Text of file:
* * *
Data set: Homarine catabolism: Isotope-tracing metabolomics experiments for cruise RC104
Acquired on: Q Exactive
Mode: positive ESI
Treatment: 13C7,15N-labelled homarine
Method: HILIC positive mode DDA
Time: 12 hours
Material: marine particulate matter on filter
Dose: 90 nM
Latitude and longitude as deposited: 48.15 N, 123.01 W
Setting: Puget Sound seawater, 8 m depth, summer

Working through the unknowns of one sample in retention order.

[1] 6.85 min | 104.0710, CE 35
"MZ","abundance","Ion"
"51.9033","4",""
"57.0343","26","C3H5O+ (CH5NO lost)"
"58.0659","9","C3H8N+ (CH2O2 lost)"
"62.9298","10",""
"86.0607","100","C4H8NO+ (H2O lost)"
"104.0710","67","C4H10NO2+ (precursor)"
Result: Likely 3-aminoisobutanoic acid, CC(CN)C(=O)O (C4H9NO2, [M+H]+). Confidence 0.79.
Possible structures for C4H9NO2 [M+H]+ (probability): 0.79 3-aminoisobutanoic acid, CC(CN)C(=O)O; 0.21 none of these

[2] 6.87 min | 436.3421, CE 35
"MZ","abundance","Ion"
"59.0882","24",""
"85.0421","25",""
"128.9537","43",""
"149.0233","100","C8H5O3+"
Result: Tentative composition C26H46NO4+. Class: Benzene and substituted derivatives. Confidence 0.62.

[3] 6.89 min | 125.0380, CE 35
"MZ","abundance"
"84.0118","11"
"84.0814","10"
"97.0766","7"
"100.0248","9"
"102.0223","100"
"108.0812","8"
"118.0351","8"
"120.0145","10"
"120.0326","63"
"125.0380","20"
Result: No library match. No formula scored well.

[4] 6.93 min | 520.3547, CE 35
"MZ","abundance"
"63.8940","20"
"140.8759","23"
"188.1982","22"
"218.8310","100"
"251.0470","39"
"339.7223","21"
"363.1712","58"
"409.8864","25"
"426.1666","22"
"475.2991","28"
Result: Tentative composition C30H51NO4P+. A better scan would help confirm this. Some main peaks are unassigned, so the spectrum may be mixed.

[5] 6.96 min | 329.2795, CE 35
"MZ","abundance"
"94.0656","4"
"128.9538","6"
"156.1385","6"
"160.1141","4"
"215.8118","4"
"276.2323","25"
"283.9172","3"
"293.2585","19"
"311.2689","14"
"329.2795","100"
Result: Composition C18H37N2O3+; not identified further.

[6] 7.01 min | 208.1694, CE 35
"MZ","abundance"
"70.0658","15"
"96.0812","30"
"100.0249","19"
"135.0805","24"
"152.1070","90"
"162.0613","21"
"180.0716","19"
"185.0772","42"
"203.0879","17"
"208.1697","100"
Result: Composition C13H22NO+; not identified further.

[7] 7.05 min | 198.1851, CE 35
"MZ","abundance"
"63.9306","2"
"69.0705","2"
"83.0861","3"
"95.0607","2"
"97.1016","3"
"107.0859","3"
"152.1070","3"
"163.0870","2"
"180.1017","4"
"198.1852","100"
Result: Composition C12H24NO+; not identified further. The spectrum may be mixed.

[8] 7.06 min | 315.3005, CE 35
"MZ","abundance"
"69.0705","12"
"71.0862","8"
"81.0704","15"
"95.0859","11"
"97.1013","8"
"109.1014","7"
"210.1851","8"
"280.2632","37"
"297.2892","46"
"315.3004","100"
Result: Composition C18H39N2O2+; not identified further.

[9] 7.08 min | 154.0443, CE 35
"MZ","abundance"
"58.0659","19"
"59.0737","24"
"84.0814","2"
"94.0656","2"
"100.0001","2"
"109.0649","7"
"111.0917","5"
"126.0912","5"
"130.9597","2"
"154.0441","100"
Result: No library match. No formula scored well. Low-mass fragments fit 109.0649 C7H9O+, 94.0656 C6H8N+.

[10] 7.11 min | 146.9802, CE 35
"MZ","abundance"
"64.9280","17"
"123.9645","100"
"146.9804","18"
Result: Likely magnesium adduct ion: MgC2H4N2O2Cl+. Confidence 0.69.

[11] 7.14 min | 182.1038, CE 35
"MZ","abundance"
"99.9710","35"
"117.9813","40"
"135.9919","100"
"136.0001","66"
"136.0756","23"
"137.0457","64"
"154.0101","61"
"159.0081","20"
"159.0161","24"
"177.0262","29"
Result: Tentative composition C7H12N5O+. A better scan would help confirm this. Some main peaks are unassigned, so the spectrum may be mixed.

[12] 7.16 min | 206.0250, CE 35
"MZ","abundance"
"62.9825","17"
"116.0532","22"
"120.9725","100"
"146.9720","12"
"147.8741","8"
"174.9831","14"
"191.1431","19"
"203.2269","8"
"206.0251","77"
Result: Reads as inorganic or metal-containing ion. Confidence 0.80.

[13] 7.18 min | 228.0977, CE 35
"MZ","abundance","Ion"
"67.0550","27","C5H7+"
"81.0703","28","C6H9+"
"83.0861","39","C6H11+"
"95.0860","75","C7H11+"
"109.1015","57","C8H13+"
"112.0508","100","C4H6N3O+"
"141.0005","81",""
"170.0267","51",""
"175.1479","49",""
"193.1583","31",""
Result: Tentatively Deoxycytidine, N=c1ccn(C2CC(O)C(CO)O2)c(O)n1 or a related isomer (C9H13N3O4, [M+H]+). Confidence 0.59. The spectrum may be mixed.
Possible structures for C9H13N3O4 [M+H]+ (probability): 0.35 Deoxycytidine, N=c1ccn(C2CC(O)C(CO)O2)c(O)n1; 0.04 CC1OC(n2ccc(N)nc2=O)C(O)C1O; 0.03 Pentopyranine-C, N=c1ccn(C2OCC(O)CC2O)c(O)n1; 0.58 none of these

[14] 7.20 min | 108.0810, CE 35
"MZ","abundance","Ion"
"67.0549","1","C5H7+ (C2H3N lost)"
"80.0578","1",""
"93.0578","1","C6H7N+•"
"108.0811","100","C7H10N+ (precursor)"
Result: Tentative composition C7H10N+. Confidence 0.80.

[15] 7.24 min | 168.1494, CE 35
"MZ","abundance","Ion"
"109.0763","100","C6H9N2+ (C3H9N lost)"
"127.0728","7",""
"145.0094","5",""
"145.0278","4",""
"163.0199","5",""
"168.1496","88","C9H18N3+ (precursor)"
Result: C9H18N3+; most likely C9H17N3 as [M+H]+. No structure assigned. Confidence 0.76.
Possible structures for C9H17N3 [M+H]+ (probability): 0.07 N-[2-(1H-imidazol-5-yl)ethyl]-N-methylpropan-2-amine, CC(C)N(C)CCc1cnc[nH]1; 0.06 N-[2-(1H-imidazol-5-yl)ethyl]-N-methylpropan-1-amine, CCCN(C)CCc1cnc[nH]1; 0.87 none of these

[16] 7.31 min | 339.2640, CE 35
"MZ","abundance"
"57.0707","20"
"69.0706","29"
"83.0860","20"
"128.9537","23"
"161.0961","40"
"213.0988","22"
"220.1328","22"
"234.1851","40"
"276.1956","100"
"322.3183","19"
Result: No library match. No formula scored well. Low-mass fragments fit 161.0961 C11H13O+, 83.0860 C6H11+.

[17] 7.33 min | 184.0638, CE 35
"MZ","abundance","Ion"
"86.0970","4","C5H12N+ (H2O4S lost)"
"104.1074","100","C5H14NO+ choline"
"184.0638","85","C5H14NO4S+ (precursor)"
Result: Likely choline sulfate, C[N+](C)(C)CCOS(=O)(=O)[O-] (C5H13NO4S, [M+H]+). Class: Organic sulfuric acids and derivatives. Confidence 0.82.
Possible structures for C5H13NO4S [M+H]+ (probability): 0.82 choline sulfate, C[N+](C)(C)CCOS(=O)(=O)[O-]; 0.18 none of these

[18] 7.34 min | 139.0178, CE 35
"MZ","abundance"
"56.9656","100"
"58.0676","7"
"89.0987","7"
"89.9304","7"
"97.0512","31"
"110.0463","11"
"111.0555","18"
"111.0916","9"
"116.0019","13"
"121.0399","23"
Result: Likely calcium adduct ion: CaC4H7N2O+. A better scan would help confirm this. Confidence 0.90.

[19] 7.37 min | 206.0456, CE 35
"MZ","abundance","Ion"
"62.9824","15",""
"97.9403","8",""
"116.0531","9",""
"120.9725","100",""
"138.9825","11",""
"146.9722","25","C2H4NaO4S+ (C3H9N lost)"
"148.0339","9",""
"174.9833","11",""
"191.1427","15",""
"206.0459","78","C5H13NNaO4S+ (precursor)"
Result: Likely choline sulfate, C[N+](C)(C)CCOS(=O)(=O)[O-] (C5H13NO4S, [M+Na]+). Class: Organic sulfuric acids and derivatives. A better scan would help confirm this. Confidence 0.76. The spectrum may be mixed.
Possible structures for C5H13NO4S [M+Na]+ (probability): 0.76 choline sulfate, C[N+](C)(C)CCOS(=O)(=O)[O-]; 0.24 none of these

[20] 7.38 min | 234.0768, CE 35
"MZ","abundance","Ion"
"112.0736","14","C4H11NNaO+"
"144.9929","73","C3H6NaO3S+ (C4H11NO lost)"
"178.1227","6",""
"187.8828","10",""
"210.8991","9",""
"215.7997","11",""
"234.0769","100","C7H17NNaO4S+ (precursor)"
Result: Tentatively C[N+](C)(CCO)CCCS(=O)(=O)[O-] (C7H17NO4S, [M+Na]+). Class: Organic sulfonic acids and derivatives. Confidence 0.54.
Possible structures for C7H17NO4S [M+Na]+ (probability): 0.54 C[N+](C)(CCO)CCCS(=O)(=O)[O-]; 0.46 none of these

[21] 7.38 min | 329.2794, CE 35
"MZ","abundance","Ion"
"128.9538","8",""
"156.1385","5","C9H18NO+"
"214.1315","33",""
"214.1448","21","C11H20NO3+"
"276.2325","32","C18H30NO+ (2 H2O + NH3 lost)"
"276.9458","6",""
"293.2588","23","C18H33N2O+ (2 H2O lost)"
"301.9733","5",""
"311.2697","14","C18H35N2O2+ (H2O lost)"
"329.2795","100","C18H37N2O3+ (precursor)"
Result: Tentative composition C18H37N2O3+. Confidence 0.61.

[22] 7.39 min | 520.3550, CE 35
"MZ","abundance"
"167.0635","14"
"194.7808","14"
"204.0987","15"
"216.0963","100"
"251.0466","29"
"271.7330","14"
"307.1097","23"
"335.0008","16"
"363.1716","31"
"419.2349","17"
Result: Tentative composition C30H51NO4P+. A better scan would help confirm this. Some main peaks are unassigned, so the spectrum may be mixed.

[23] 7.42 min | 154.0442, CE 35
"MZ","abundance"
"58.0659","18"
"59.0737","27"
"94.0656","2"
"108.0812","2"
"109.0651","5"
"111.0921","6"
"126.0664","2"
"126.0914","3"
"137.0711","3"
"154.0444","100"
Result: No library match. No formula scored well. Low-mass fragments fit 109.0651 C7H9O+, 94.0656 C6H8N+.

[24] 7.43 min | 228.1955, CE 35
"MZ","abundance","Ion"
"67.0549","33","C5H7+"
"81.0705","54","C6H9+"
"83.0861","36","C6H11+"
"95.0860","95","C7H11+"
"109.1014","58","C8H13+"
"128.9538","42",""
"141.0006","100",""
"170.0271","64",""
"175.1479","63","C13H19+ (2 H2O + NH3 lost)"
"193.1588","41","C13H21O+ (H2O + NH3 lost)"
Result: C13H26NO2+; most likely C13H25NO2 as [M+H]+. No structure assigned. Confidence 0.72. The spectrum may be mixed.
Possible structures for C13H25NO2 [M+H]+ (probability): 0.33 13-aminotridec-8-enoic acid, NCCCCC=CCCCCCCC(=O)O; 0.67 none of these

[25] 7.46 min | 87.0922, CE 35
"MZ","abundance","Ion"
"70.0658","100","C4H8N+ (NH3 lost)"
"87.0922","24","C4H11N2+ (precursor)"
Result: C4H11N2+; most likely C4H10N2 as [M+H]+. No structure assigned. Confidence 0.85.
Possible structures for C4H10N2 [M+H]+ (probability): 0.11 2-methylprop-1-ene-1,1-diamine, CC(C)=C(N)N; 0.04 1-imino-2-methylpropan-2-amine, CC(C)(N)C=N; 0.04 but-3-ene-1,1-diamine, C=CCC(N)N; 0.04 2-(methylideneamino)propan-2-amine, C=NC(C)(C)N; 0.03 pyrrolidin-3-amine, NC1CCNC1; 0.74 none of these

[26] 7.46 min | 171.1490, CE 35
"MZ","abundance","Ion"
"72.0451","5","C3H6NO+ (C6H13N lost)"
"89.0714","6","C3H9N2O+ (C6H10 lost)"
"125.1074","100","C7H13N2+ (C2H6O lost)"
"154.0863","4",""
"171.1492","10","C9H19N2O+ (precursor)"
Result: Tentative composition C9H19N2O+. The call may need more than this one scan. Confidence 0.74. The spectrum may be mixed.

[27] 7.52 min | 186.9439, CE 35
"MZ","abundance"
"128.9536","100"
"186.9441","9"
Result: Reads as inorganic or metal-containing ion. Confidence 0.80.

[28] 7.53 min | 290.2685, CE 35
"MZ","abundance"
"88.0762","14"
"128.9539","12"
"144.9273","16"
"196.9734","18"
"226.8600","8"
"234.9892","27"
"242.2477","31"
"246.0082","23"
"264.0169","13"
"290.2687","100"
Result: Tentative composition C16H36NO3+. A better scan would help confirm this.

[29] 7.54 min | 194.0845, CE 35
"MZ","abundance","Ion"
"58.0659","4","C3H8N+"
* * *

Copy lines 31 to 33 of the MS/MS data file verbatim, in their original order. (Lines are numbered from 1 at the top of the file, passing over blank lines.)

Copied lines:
"84.0118","11"
"84.0814","10"
"97.0766","7"